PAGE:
Mounts Bay Road
Mounts Bay Road
View east along Mounts Bay Road
|Length||4.8 km (3.0 mi)|
|Route number(s)||State Route 5|
|Southwest end||Stirling Highway (State Route 5) in|
|Northeast end||The Esplanade (State Route 5) in|
Mounts Bay Road runs between William Street and Winthrop Avenue in Crawley, continuing towards Fremantle as Stirling Highway and linking Perth with the University of Western Australia (UWA) and the riverside suburbs of Nedlands and Claremont. The road circles around the northern and western sides of The Narrows Interchange, which was built on reclaimed land. The interchange connects to the Mitchell and Kwinana freeways, and the Narrows Bridge. To the east it travells to William Street and The Esplanade, along northern side of the Perth Convention Centre and the Elizabeth Quay Bus Station. South-west of the interchange the Point Lewis Rotary connects the road with an entrance ramp to the Kwinana Freeway southbound, and westbound traffic from Riverside Drive (which is one-way at that point). Mounts Bay Road then follows the Swan River estuary, and forms the southern and southeastern boundary for Kings Park. It ends at an intersection with Winthrop Avenue and Stirling Highway, overlooked by UWA's Winthrop Hall.
Mounts Bay Road is also home to the Swan Brewery, as well as a number of expensive high rise apartments and hotels overlooking the river.
Mounts Bay Road is named after Mounts Bay, the body of water in the Swan River Estuary that was infilled for the construction of the Narrows Interchange, and the road follows the boundary of the bay at the Narrows.
Main Roads Western Australia will install roundabout metering traffic lights on Mounts Bay Road's eastern approach to the Point Lewis Rotary. The signals will have the usual red and yellow signal phases, plus a blank phase for proceeding through the roundabout, following the normal roundabout the rules. The signals will be activated when queue detectors on the Kwinana Freeway on-ramp and Mounts Bay Road southbound, out of Perth, indicate there is sufficient traffic congestion. Eastbound traffic on Mounts Bay Road is expected to experience only minimal delay, while the roundabout intersection is expected to operate more efficiently, preventing gridlock and reducing the number of crashes. Construction is scheduled for October and November 2013, with the roundabout metering signals to begin operating on 9 November 2013.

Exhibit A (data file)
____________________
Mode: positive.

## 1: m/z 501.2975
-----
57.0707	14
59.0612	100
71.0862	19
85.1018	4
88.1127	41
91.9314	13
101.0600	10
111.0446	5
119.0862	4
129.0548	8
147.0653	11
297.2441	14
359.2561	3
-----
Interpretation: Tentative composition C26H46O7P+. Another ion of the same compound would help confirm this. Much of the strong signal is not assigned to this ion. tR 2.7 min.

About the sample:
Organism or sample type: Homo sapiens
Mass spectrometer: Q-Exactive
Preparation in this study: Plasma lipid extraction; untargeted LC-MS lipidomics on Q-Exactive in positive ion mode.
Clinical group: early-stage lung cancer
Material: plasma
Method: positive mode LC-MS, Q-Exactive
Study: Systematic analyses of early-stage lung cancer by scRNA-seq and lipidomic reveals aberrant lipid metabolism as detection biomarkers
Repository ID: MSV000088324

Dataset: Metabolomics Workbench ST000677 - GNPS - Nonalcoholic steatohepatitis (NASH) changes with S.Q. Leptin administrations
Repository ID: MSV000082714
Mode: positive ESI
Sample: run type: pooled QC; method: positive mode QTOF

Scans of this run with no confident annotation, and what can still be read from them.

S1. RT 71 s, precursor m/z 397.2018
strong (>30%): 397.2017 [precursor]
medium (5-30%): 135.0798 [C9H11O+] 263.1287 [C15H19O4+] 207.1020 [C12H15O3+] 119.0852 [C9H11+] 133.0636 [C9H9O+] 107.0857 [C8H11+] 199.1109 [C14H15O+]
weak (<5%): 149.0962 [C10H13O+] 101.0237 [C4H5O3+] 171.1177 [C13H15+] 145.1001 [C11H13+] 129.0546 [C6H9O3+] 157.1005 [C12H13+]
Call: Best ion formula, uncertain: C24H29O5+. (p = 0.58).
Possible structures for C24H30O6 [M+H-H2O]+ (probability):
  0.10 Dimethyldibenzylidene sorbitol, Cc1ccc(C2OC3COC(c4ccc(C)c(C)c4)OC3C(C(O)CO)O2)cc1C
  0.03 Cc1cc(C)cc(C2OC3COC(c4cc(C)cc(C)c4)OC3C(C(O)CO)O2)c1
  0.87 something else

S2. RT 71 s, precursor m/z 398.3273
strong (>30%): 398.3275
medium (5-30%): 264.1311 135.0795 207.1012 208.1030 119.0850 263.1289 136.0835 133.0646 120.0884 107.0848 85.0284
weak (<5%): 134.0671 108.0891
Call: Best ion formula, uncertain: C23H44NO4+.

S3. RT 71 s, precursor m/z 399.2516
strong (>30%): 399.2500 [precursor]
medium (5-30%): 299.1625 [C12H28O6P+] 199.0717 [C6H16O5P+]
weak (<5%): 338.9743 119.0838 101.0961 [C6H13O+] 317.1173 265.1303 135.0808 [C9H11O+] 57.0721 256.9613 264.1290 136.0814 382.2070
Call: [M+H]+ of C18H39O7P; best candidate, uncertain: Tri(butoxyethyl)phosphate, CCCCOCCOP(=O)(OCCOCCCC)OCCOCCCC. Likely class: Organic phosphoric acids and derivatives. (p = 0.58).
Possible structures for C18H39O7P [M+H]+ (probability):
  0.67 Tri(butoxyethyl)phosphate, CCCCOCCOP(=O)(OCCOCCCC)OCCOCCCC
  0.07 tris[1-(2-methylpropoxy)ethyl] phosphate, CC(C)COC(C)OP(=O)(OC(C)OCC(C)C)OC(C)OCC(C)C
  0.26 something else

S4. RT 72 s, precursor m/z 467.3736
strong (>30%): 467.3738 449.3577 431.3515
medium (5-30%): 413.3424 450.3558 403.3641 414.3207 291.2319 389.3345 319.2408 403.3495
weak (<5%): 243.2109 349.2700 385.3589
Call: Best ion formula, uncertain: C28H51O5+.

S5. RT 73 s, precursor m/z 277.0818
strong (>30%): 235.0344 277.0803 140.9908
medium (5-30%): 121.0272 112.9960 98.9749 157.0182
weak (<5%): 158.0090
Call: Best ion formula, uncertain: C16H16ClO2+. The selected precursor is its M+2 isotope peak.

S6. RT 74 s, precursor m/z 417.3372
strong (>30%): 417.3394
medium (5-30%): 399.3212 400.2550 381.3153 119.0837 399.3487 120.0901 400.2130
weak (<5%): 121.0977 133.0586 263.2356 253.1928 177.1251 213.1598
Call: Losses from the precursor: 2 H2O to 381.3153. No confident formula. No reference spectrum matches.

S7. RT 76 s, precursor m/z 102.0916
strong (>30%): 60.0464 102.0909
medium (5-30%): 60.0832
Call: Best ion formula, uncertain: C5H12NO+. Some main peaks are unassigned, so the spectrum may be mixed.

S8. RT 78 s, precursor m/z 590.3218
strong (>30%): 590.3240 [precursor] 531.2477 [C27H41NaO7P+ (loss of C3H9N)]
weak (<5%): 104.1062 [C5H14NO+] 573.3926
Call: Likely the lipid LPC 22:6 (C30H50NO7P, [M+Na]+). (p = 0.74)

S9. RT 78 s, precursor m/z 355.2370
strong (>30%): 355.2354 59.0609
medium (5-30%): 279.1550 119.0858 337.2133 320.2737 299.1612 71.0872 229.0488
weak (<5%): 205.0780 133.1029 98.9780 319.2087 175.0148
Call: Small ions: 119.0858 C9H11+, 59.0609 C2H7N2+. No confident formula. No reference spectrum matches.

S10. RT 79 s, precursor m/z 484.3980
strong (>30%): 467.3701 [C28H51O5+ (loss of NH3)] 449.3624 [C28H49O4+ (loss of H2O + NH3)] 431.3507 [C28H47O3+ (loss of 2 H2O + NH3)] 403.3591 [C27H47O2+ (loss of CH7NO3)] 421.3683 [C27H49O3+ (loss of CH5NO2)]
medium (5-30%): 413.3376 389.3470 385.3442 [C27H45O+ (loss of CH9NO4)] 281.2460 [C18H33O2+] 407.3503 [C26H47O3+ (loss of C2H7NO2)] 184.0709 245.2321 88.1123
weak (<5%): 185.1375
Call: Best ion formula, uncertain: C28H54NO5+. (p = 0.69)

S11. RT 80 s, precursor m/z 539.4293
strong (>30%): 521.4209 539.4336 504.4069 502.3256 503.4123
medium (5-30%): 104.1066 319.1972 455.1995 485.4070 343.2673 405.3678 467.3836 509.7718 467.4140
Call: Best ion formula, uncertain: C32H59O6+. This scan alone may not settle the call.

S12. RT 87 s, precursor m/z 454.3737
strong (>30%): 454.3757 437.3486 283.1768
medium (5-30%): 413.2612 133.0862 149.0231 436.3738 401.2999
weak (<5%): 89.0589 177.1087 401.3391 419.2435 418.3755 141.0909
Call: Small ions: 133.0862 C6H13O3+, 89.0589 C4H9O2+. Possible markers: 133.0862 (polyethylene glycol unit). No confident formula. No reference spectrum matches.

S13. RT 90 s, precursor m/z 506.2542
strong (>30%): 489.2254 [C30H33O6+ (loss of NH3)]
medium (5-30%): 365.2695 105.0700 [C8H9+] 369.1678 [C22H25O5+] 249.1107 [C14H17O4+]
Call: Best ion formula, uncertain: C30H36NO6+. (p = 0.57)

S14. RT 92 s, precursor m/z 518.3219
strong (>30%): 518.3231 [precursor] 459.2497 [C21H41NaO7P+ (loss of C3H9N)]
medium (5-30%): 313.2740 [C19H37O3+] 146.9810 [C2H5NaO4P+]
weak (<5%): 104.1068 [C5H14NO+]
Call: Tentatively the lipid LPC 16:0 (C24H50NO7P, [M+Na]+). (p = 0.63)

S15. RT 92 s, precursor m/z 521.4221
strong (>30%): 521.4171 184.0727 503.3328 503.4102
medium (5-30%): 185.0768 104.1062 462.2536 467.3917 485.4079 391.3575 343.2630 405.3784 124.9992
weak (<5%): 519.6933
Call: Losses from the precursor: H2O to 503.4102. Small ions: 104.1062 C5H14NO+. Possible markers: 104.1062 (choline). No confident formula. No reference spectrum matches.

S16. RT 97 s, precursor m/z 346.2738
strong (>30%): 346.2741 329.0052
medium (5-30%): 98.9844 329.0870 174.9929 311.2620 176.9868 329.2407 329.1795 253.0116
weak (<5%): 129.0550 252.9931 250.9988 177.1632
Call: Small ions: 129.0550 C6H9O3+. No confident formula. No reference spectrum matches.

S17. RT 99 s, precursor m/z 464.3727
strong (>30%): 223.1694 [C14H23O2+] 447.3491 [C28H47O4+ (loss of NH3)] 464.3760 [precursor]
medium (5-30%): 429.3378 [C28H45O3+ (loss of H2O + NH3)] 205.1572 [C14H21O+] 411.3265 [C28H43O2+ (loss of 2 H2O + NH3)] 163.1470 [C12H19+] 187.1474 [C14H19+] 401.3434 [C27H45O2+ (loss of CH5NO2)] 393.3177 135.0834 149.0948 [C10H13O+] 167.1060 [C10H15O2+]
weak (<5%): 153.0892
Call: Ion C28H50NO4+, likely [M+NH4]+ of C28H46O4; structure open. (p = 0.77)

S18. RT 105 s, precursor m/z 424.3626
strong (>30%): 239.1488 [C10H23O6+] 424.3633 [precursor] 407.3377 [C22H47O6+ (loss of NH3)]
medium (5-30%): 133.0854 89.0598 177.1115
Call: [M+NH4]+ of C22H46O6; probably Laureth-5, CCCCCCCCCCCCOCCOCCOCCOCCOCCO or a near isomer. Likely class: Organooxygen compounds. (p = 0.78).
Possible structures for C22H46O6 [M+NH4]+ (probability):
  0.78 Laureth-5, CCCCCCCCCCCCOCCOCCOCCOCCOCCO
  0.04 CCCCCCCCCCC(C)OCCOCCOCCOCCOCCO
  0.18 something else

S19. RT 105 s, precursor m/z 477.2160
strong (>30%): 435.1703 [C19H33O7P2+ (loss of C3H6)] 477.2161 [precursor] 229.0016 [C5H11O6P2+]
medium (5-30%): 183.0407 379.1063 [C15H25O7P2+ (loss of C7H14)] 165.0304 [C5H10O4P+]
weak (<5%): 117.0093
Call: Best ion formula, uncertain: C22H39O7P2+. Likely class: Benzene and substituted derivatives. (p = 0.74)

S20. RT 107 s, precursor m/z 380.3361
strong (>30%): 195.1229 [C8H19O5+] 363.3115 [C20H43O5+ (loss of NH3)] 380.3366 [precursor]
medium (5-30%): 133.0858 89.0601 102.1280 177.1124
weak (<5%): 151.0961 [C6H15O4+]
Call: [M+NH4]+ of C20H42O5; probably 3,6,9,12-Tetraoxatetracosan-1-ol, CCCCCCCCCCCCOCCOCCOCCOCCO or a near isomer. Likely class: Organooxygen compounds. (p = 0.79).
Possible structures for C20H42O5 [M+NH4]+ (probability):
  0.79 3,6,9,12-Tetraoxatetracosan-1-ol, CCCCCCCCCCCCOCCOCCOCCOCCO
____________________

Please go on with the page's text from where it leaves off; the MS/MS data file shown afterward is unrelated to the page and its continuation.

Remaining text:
The City of Perth plan to upgrade Mounts Bay Road to accommodate increasing traffic demand and improve accessibility. Their plan would reintroduce two-way traffic between Mill and William streets, which is currently limited to eastbound traffic. A new shared pedestrian and cycle path would be constructed along that same section, and the median-side lanes would be converted into bus priority lanes. Existing onroad parking would be retained, as would existing trees. The plan proposes widening the southbound carriageway into the adjacent Sir John Oldham Park. The required amount of land is described as "small portions along the edge". The project is still in the planning phase.
|Wikimedia Commons has media related to Category:Mounts Bay Road, Perth.|
- Google (20 August 2012). "Mounts Bay Road" (Map). Google Maps. Google. Retrieved 20 August 2012.
- "Mounts Bay-Road "Lake"". The West Australian. Perth. 18 August 1949. p. 2. Retrieved 3 March 2012 – via National Library of Australia.
- http://innopac.slwa.wa.gov.au/record=b2513142~S1 Text with photos reads: Another tram car left the line around Mounts Bay Road on Thursday Afternoon, 29 August 1929, and proceeded to the river embankment [picture]
- Main Roads Western Australia (9 October 2013). "Point Lewis Roundabout". Government of Western Australia. Retrieved 10 October 2013.
- Main Roads Western Australia (October 2013). "Project Overview: Perth's Point Lewis Roundabout" (PDF). Government of Western Australia. Retrieved 10 October 2013.
- "Mounts Bay Road Draft Masterplan". City of Perth. Retrieved 20 August 2013.
- Gervas, Stan (2003) Sunday mornings in Perth Maylands [W.A.] : Gervas Books. ISBN 0-9578622-2-9 – pp. 160–168